Thinking about privacy can results in somewhat of a double standard for many people. While most agree that personal privacy is important, when it comes to our businesses or even communities that we are part of, privacy can be a tougher sell.
We’ve talked about who we are and what we offer, so today I wanted to talk a little about just why privacy is an important part of the puzzle when figuring out how to interact with your customers, especially when it comes to looking for an alternative to Google Analytics or other large-scale analytics and optimisation tools.
Thinking about privacy can results in somewhat of a double standard for many people.
While most agree that personal privacy is important, when it comes to our businesses or even communities that we are part of, privacy can be a tougher sell.
This is mostly because we operate under the idea that using privacy analytics or finding alternatives to Google Analytics that focus on privacy is somehow making a sacrifice, that the privacy we seek as consumers is somehow a barrier in the business world.
In short, people labour under the idea that the less data we have on your customers, the less appealing you can make our products.
This doesn’t have to be the case though. There's always a balance to be struck. Seeing privacy as an always negative thing is a very limited, short-term method of thinking about privacy that’s sprung up mostly as a kneejerk response to regulations like the GDPR.
Privacy isn’t a zero-sum game where you have to sacrifice your web analytics or customer interactions at the altar of the GDPR or CCPA.
The GDPR and similar regulations have been widely reported as a burden for businesses. And for massive businesses with millions of customers that are unable to move quickly, there’s no denying that it’s forced large-scale systemic change, and that change can be very expensive.
But for smaller companies, and those starting up today, being able to move quickly on privacy and provide a transparent experience for their customers can actually be a major competitive advantage.
For most small to medium sized business, the webs ‘default’ analytic tracking software, Google Analytics, along with most major analysis and optimisation tools, are incredible overkill from both a practical and privacy perspective.
For many sites, a move towards a more consumer friendly privacy focused analytics system or CRM has been eye opening in just how much of an unmanageable mess these tools have become.
In a study conducted in 2018 by Evidon over 70% of site operators surveyed said they found marketing services collecting data on their own sites that they were unaware of, and over half admitted they might be suffering from data-leakage due to third party code.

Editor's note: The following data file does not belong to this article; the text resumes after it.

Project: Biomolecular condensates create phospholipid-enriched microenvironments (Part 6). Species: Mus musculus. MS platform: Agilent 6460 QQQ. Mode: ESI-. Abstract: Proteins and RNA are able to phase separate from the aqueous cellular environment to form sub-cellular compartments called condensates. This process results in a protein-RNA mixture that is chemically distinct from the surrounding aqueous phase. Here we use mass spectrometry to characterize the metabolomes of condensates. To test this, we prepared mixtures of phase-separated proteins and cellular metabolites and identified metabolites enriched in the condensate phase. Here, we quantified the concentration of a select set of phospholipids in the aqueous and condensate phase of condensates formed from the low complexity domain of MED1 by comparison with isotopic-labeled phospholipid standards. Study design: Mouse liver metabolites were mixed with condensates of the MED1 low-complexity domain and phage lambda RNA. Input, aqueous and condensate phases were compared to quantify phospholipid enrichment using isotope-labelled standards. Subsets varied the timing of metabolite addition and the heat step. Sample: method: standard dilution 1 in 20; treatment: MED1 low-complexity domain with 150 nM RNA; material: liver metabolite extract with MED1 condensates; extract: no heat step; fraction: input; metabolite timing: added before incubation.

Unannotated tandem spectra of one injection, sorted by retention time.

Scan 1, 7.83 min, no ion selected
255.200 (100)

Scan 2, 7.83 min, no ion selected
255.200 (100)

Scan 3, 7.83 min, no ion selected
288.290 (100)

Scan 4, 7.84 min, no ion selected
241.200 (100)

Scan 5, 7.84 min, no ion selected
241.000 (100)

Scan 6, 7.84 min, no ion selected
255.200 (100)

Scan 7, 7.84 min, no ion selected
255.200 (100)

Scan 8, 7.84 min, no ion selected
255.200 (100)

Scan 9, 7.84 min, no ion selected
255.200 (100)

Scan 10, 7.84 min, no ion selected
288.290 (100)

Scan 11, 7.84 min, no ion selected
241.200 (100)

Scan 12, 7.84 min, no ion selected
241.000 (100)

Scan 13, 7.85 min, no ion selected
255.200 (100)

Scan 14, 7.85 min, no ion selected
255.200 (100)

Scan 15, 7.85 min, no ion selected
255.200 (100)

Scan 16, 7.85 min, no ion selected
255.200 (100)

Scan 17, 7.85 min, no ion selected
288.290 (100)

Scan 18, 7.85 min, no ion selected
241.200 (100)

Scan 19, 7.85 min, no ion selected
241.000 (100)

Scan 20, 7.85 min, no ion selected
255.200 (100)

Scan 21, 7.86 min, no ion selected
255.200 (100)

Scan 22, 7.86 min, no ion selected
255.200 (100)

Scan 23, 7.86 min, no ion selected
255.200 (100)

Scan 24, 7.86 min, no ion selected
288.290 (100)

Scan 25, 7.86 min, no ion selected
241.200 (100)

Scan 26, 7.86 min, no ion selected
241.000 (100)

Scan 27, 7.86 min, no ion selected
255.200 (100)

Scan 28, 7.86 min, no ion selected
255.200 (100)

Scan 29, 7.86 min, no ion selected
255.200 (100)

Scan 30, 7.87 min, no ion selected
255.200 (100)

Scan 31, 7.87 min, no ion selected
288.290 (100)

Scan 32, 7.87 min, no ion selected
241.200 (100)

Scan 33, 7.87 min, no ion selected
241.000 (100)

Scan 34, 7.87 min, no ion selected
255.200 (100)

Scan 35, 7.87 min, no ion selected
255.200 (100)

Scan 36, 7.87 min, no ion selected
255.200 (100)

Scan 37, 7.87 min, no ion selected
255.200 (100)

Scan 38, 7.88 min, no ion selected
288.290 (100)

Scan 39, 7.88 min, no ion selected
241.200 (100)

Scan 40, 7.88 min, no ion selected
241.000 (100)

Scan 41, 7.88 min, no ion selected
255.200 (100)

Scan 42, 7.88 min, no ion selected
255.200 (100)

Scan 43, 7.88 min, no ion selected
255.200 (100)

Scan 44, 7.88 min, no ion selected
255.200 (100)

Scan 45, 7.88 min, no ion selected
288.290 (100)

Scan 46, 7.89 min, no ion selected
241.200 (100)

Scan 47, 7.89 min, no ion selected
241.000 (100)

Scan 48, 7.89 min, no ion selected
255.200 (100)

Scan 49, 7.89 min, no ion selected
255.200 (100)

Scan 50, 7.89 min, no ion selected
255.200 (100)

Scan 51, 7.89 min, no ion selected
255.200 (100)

Those should be scary numbers for any business owner, but don't forget these sorts of stories can be very scary for us as consumers, too.
It should be obvious in 2021 that ethics matters to consumers. Global brands are increasing their attempts - both successfully and unsuccessfully - to align themselves with major causes, from ending racial inequality to eradicating world hunger.
It might sound cynical, but you wouldn’t see Fortune 500 companies entering this space and shifting focus of their marketing if it didn’t result in more sales.
It’s backed up by frequent studies that report that consumers, especially millennials and Gen Z consumers, are making more and more decisions based on what a company “stands for” rather than simply on product and price.
'Brand Purpose' might seem like a somewhat spurious term, but if it it's coupled with actual, actionable changes like moving towards a more privacy based tracking software and then being able to turn off cookie notices - can also be a way for you to stand out in a crowded marketplace.
Showing that you care about your customers privacy is one way of developing a sense of ethical purpose, and importantly, it’s one that comes at practically no real cost to you. There's no increased raw material cost, no expensive change of suppliers, not even a cost increased customer service. When it goes to using a privacy alternative to Google Analytics, it's just a simple piece of web code.
It's simply another area where the barrier between you and your customers has been lessened, and that's alaways a good thing.
The only thing you lose is some data you probably didn’t need, that you may well have had to have done without due to impending regulations anyway.
It’s always better to move first on matters like consumer privacy than wait until the law forces you to make changes. The end resul may be similar, but being proactive comes with a net positive relationship with your consumers at practically no cost.